Mammalian genomes encode thousands of long noncoding RNAs (lncRNAs) that play important roles in diverse biological processes. As a class, lncRNAs are generally enriched in the nucleus and, specifically, within the chromatin-associated fraction. Consistent with their localization, many lncRNAs have been implicated in the regulation of gene expression and in shaping 3D nuclear organization. In this review, we discuss the evidence that many nuclear-retained lncRNAs can interact with various chromatin regulatory proteins and recruit them to specific sites on DNA to regulate gene expression. Furthermore, we discuss the role of specific lncRNAs in shaping nuclear organization and their emerging mechanisms. Based on these examples, we propose a model that explains how lncRNAs may shape aspects of nuclear organization to regulate gene expression.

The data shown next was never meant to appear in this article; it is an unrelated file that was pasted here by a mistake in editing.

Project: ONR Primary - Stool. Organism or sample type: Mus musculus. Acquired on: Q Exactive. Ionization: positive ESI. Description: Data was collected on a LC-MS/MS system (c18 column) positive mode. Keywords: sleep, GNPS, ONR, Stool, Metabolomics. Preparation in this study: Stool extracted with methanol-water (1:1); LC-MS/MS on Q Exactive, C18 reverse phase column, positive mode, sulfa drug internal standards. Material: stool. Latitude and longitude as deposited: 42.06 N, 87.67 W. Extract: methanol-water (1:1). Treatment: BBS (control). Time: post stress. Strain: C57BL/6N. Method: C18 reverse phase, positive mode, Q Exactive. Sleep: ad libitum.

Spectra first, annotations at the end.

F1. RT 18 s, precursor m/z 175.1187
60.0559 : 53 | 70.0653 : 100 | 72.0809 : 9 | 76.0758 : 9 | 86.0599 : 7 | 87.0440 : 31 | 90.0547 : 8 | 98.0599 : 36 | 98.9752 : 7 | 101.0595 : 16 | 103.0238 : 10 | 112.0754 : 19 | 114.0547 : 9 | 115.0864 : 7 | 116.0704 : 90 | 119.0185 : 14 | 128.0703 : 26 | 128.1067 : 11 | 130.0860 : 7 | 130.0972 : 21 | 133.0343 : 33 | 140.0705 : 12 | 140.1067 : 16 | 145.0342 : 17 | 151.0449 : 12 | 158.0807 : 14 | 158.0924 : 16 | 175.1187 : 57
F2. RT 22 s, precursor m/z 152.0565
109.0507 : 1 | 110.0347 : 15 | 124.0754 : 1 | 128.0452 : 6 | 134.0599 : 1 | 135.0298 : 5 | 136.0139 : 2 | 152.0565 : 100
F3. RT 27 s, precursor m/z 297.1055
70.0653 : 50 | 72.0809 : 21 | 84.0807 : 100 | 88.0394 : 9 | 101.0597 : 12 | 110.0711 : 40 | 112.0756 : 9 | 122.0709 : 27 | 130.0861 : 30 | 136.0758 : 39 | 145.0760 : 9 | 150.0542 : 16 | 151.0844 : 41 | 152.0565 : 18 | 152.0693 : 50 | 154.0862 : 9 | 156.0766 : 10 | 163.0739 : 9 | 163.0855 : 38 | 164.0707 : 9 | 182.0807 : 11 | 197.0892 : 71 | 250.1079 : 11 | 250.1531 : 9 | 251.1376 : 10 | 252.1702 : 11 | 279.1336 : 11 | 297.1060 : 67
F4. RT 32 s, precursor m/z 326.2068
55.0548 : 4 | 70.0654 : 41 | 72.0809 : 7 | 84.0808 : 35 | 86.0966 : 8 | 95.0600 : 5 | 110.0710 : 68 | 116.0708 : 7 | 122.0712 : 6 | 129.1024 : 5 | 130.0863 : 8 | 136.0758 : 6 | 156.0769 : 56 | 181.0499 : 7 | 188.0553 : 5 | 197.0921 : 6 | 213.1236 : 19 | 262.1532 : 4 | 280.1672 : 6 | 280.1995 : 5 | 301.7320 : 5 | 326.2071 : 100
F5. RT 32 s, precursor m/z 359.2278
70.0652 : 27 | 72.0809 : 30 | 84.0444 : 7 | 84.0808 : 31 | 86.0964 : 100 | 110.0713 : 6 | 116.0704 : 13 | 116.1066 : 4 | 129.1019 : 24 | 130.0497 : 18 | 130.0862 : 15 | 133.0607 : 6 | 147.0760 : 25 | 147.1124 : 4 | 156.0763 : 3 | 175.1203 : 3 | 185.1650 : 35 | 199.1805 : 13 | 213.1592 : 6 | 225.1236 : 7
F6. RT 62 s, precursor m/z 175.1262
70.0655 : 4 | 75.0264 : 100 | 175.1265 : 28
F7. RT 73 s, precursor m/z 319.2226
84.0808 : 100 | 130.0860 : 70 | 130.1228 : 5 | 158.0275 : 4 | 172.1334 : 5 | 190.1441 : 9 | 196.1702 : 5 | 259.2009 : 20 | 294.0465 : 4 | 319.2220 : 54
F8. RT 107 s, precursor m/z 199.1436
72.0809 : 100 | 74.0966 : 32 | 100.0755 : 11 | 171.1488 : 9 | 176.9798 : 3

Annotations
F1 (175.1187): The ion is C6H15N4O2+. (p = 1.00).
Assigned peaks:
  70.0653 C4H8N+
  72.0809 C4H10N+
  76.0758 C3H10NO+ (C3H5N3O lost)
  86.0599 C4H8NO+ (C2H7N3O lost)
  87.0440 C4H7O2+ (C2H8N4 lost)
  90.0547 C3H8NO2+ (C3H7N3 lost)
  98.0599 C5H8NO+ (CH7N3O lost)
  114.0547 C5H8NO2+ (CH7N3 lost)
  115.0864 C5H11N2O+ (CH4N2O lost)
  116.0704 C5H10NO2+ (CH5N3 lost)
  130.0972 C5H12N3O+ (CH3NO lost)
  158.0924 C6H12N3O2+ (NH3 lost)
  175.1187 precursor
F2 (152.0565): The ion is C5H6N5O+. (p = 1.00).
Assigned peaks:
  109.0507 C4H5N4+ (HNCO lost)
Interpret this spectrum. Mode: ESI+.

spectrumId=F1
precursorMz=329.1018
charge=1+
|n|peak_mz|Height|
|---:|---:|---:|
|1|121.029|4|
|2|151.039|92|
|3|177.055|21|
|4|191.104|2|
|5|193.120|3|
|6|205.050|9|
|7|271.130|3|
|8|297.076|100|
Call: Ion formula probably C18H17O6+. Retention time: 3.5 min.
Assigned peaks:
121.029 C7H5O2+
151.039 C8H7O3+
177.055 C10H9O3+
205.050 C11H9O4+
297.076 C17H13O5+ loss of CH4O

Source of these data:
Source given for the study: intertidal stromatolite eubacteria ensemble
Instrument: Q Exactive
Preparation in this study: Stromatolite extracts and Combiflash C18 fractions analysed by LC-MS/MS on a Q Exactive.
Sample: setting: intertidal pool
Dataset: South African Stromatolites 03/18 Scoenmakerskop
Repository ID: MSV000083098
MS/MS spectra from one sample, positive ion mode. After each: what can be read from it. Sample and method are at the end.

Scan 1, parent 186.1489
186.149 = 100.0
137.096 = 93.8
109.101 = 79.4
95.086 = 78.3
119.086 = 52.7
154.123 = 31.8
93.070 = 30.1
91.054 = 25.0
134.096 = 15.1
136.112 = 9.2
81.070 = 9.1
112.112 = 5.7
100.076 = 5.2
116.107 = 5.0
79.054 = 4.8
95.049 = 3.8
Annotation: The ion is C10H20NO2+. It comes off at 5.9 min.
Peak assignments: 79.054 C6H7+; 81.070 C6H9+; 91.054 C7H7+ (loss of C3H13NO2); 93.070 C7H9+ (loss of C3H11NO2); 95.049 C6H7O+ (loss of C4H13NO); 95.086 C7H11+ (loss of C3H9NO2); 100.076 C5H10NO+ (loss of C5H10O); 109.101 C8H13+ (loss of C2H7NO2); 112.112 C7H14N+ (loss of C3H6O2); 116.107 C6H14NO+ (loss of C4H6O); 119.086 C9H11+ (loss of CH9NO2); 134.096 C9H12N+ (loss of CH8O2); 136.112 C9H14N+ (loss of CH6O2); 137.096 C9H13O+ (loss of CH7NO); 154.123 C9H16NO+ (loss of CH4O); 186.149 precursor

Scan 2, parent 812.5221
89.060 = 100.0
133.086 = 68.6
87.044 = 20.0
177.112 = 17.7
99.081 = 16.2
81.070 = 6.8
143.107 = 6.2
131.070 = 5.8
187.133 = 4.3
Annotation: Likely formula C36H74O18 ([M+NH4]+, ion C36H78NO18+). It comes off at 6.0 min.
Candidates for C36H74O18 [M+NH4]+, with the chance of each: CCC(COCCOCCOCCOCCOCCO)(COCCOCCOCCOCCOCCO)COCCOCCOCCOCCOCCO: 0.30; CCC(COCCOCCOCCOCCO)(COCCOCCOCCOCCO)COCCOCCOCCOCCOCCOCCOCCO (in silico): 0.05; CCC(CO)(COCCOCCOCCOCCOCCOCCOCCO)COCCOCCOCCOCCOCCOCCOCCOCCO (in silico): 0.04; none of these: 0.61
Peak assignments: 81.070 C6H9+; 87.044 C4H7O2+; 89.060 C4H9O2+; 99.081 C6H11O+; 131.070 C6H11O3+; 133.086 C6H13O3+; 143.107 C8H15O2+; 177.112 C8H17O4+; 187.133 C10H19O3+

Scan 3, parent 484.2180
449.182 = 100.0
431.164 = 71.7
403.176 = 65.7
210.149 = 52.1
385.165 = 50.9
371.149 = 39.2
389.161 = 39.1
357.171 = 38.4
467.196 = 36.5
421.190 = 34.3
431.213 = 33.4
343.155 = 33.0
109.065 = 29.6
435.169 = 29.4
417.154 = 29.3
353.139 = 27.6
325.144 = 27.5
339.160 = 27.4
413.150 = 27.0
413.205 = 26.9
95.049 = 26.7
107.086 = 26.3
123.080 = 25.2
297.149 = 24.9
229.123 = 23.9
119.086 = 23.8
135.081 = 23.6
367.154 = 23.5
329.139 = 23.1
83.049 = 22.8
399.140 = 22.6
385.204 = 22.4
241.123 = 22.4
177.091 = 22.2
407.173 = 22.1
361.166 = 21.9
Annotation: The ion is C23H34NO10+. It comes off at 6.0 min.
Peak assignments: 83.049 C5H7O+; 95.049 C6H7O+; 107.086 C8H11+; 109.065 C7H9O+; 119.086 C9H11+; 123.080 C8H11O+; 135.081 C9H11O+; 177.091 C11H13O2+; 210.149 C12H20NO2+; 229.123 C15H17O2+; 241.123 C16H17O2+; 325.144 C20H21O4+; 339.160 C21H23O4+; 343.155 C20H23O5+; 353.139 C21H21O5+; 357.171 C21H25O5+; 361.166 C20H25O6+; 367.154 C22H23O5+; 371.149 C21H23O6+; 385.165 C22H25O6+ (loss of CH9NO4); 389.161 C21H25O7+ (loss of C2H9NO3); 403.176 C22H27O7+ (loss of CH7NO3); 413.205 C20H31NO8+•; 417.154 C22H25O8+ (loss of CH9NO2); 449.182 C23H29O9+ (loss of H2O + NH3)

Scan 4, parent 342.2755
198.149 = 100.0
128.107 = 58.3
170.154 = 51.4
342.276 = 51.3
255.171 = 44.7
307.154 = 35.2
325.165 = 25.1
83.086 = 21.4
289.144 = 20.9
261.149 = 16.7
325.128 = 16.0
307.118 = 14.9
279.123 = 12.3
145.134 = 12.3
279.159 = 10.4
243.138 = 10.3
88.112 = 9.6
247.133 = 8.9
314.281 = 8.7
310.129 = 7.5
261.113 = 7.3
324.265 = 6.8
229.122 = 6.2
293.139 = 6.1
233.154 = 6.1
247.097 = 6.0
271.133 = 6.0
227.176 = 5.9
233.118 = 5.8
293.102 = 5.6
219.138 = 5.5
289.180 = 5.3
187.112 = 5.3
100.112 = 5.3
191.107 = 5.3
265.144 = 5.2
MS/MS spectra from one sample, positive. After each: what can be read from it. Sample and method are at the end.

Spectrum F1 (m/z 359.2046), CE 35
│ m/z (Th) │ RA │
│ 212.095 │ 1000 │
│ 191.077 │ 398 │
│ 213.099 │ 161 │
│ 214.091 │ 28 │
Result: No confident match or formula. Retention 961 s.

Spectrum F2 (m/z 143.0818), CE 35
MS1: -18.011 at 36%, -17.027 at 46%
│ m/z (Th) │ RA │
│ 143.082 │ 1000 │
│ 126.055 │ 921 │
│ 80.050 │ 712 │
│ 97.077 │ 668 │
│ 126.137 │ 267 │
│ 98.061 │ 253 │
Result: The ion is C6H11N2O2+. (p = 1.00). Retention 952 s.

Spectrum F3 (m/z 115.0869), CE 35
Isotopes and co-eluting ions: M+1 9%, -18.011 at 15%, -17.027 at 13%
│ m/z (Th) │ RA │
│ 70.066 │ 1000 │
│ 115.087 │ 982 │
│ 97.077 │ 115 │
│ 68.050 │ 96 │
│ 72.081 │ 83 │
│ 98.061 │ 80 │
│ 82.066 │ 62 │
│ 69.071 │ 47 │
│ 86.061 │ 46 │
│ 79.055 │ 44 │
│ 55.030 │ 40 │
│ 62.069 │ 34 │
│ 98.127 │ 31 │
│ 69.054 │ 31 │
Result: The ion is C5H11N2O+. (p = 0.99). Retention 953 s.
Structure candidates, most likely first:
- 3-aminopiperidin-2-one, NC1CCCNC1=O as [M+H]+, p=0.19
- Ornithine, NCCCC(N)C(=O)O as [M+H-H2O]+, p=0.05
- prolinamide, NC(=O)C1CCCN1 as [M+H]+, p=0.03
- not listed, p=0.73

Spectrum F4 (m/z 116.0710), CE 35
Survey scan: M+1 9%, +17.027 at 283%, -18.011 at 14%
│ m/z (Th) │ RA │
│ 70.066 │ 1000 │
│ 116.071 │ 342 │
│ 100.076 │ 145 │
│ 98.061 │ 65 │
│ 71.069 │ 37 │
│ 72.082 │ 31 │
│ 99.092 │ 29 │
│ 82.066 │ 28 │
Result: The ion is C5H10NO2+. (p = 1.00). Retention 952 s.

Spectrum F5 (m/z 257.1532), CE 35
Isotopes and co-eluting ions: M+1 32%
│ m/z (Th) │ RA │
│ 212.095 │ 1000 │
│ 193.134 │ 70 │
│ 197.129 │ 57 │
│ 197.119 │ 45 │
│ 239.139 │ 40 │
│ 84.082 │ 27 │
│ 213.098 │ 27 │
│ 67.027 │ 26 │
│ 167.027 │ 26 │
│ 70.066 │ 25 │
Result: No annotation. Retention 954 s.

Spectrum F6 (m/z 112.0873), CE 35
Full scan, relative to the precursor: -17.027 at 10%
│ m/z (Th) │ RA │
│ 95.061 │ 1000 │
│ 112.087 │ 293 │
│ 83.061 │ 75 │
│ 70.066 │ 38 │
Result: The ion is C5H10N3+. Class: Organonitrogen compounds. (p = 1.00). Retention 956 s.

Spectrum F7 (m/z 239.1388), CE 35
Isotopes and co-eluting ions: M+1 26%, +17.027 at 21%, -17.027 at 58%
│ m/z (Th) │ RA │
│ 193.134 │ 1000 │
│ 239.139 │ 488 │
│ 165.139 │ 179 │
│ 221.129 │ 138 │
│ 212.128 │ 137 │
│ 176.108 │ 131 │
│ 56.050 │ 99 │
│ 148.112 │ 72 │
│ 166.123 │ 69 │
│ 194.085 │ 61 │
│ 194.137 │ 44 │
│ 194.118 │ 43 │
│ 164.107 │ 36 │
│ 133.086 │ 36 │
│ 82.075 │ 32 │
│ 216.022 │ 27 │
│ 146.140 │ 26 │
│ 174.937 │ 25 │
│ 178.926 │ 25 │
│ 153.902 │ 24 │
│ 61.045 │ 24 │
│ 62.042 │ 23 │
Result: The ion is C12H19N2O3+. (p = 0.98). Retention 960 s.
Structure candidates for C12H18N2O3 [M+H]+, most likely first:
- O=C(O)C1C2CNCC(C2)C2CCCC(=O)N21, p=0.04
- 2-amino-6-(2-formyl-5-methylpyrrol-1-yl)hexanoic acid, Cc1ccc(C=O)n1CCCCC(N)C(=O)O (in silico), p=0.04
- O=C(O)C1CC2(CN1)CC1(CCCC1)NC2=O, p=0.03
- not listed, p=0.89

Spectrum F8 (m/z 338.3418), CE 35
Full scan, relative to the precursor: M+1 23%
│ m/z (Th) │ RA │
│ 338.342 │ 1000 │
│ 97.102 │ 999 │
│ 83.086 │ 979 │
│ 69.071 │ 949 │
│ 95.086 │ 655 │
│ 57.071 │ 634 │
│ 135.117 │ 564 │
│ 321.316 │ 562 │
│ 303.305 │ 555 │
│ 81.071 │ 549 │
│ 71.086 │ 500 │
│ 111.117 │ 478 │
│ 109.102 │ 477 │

Keywords: chromatin regulation; genome organization; long noncoding RNA (lncRNA); nuclear domains.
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